While a visit to the coastal communities of the Mosquitia does not require much special gear, expeditions farther into the region do. Generally, no special equipment is needed for camping in the cloud-forest reserves. Just keep in mind it rains more in cloud forests than in the surrounding lowlands, so come prepared with rain gear, heavy boots, and a change of warm clothes kept in a waterproof bag. Tents are sometimes more practical than hammocks for sleeping because of the frequent rain. Specially designed jungle hammocks with mosquito-netting and plastic roofs are fairly ingenious devices, however, and many jungle trekkers swear by them because of the ease of finding a place to sling them and the comfort.
Machetes are not necessary for hiking the main trails in the more developed national parks, like Cusuco, Celaque, or Cerro Azul/Meámbar, but they are an invaluable tool to anyone really heading into the bush. You can pick one up in just about any ferretería (hardware store) for about US$3—and a lima (file) to keep your blade sharp for another US$0.75. Machetes are all fairly similar, with black plastic hand-grips, but vary somewhat in blade size.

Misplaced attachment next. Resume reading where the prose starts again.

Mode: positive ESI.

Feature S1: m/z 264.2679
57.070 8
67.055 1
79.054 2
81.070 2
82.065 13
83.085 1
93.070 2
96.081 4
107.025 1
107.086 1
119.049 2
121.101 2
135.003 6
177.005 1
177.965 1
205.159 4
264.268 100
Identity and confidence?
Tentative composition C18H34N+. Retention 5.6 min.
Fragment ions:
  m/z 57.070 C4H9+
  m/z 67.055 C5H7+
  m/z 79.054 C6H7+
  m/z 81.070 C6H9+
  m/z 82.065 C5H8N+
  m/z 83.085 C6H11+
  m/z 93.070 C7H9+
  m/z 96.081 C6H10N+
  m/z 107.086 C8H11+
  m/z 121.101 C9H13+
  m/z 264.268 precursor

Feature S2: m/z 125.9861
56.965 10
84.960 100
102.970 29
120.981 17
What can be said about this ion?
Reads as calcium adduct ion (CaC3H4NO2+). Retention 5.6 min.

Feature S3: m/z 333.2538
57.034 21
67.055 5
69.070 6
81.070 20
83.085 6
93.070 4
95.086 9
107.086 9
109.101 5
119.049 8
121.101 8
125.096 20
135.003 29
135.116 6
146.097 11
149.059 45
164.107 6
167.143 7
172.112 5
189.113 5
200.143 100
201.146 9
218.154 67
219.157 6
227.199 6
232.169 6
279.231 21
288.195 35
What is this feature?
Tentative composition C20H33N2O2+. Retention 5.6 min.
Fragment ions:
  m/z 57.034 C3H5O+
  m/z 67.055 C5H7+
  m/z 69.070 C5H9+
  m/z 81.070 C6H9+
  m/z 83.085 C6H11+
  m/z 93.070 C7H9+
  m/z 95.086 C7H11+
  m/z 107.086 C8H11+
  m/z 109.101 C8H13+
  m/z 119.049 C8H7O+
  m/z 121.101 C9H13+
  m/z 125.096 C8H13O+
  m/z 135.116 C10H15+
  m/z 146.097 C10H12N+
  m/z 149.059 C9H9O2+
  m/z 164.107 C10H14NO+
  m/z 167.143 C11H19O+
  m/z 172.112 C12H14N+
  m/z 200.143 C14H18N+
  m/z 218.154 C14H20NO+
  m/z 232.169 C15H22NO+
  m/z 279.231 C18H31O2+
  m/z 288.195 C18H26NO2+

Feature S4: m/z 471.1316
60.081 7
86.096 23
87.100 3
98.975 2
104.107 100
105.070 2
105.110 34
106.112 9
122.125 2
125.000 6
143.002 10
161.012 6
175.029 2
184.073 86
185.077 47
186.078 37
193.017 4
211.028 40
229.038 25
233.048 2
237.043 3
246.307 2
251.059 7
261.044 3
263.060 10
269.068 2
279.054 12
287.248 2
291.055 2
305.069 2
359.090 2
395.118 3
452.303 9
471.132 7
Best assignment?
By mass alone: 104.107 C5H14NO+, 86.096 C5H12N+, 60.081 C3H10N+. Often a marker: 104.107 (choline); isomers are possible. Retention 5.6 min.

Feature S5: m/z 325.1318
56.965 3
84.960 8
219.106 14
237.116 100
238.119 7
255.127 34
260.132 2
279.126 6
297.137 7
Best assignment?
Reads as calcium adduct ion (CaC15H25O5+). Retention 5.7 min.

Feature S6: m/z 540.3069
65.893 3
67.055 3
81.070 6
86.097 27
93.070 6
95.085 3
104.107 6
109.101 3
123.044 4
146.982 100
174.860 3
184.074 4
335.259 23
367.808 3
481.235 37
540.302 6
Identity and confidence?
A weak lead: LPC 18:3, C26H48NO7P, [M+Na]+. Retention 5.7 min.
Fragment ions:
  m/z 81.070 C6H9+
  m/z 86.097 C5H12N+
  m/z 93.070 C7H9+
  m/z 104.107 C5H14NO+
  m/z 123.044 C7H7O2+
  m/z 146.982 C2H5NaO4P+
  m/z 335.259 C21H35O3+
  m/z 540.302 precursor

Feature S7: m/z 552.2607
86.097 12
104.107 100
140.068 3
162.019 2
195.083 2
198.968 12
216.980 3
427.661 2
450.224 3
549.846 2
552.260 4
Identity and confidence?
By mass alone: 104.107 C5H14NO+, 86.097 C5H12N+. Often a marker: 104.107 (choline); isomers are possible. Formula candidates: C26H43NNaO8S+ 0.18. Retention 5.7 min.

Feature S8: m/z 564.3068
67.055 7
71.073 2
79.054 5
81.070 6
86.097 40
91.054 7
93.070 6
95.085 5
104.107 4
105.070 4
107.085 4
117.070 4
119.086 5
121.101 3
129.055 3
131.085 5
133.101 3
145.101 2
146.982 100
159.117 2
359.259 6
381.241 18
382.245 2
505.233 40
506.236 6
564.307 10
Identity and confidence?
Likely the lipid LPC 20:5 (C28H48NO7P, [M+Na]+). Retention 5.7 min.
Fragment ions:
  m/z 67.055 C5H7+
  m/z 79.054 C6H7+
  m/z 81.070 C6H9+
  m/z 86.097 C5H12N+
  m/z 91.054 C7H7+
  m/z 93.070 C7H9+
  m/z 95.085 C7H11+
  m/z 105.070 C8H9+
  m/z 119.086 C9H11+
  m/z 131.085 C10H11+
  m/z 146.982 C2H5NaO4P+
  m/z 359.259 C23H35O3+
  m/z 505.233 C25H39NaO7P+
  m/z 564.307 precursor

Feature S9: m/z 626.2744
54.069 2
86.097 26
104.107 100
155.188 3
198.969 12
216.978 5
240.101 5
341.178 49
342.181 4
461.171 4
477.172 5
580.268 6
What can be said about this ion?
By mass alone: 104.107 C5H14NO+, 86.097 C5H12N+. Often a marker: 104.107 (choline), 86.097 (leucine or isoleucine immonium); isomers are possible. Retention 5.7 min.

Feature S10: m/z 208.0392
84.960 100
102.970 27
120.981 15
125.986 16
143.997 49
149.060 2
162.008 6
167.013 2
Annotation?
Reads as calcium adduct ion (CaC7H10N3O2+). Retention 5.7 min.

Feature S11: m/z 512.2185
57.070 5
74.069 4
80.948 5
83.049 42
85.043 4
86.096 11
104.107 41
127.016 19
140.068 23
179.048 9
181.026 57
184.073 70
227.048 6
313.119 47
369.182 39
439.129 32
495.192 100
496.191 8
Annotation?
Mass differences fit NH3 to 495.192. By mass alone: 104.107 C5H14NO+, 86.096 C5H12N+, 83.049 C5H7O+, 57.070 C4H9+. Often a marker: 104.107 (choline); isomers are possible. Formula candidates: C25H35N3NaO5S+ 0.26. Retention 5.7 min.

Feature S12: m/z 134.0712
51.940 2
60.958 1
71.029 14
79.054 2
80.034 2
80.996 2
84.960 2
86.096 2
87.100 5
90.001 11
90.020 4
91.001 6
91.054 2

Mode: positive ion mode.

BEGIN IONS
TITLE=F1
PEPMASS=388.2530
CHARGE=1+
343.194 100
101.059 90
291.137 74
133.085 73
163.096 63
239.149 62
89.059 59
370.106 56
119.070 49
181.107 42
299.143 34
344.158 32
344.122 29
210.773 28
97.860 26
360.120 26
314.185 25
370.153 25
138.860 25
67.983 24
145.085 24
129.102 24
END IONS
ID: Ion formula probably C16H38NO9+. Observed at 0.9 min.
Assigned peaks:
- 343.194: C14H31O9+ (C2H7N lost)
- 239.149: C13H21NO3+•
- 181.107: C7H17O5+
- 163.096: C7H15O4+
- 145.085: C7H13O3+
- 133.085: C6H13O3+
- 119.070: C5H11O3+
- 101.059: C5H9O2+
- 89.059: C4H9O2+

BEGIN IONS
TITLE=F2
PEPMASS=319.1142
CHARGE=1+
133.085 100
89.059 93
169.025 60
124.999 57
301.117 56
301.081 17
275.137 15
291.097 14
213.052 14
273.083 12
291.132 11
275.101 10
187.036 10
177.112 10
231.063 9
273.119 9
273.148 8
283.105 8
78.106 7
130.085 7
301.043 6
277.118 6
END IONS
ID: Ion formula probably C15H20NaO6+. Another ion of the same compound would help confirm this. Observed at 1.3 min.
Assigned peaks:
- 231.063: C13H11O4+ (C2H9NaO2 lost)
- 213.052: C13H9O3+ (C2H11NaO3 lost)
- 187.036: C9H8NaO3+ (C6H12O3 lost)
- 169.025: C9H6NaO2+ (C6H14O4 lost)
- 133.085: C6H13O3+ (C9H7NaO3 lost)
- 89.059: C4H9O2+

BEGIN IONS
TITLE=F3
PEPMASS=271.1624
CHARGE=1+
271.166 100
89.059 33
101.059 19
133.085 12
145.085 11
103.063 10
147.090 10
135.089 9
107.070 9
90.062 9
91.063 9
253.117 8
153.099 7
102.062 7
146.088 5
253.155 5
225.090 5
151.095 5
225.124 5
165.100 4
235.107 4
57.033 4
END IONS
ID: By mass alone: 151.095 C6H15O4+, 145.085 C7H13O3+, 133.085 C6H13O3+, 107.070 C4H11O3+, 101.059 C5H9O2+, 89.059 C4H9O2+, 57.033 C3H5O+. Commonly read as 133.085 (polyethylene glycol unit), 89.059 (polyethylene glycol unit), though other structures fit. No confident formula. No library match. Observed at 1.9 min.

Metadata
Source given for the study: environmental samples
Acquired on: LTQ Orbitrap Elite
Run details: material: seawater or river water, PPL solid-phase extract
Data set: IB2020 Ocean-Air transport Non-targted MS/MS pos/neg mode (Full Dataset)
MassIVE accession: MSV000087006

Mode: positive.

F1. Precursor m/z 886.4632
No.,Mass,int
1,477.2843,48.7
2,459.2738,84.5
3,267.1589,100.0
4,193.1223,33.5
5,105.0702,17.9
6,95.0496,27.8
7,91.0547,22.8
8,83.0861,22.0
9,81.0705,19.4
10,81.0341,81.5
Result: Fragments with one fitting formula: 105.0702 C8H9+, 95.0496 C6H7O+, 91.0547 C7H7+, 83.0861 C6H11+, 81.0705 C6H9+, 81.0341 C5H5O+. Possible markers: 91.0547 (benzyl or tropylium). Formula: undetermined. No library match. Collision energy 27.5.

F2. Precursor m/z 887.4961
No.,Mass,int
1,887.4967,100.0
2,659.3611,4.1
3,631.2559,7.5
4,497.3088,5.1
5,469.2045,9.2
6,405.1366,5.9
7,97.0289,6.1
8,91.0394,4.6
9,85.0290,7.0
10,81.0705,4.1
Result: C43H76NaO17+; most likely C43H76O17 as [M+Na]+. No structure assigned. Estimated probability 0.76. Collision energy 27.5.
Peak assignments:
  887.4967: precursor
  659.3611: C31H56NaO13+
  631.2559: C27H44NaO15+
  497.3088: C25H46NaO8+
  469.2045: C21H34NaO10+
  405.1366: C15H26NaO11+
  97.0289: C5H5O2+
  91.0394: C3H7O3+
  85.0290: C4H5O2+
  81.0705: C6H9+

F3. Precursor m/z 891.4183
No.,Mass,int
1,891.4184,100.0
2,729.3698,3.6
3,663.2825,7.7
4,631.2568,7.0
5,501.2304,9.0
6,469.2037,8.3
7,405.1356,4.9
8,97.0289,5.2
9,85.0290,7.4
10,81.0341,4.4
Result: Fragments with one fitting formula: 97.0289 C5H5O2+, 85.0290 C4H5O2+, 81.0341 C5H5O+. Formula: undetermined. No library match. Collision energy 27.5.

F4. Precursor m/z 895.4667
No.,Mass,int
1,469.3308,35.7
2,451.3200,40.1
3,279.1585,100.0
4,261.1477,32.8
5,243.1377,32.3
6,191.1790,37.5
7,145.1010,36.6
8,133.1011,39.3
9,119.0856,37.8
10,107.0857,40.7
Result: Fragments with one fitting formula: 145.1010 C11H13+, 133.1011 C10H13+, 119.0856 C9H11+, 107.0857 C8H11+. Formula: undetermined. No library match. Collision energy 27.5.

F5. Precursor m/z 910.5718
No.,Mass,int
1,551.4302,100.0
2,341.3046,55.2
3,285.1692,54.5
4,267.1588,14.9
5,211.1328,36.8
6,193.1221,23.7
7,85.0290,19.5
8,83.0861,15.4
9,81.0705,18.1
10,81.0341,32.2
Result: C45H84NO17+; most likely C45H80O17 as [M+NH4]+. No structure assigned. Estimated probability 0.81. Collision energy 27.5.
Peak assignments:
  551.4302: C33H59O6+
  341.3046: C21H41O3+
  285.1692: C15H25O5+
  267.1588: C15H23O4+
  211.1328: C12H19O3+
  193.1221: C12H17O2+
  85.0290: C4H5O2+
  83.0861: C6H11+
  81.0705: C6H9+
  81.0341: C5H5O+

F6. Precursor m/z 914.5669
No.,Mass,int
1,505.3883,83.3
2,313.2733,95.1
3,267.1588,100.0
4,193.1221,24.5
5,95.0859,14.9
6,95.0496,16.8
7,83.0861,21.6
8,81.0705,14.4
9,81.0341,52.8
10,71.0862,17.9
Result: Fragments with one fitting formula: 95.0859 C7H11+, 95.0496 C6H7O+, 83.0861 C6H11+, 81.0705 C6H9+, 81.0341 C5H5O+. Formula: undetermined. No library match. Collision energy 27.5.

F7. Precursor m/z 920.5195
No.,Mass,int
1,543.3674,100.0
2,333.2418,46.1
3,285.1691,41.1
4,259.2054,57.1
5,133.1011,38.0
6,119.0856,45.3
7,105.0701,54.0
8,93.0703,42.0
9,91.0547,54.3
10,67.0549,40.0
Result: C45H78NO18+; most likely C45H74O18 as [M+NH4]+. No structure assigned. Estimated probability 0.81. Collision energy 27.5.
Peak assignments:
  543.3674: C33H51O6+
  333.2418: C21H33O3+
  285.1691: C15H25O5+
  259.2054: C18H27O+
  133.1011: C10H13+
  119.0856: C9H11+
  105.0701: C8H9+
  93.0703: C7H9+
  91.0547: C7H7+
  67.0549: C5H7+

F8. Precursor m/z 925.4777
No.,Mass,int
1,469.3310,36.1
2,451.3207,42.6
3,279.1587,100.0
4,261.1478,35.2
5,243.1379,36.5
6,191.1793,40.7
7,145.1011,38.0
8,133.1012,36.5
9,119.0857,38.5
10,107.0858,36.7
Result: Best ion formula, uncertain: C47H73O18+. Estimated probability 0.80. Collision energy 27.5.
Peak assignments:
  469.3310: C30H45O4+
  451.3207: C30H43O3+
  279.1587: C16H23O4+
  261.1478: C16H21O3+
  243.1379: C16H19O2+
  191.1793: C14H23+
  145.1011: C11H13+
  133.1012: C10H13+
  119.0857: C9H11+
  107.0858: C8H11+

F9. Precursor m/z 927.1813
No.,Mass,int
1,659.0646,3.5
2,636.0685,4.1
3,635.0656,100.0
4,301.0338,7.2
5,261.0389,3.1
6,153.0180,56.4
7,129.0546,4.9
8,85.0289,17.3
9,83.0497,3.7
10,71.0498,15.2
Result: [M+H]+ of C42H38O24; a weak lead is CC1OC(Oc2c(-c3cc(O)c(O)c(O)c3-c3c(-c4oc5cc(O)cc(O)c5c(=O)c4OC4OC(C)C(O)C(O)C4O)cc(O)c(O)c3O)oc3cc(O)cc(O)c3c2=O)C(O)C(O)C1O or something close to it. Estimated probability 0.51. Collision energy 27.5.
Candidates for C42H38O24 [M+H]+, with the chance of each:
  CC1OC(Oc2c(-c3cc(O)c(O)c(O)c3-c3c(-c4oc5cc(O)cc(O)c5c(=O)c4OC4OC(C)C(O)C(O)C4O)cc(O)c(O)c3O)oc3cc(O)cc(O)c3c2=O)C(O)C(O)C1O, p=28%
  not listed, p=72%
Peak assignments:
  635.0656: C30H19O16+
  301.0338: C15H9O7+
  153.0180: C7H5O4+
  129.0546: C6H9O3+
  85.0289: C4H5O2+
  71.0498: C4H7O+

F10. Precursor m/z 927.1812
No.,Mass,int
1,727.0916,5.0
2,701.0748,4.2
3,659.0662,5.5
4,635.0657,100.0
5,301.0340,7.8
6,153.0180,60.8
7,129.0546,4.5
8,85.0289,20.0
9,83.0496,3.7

Snakebite kits are a good idea, particularly in the coastal, tropical forests. Mosquitoes are everywhere in Honduras, especially in the lowlands and on the coast, so come prepared with repellent.
Canned food, pasta, and dried soups are available in local pulperías, but carry a few freeze-dried meals if you’re planning a long trip away from civilization. Running water in the upper reaches of cloud forests is often drinkable, as long as you’re definitely above any settlements or cattle-grazing areas, but use a filter or purification tablets anyway to be safe. A couple of drops of bleach in each quart of water also works to kill bacteria (but not necessarily all parasites).
White gas for camp stoves is difficult to come by in Honduras, so it’s best to bring a stove that runs on gasoline or kerosene (like the excellent MSR XGK stove), or bring your own fuel. Be aware that airlines flying to the United States are growing increasingly difficult about taking camp stoves, and they are not easy to come by in Honduras.
© Chris Humphrey and Amy E. Robertson from Moon Honduras, 5th Edition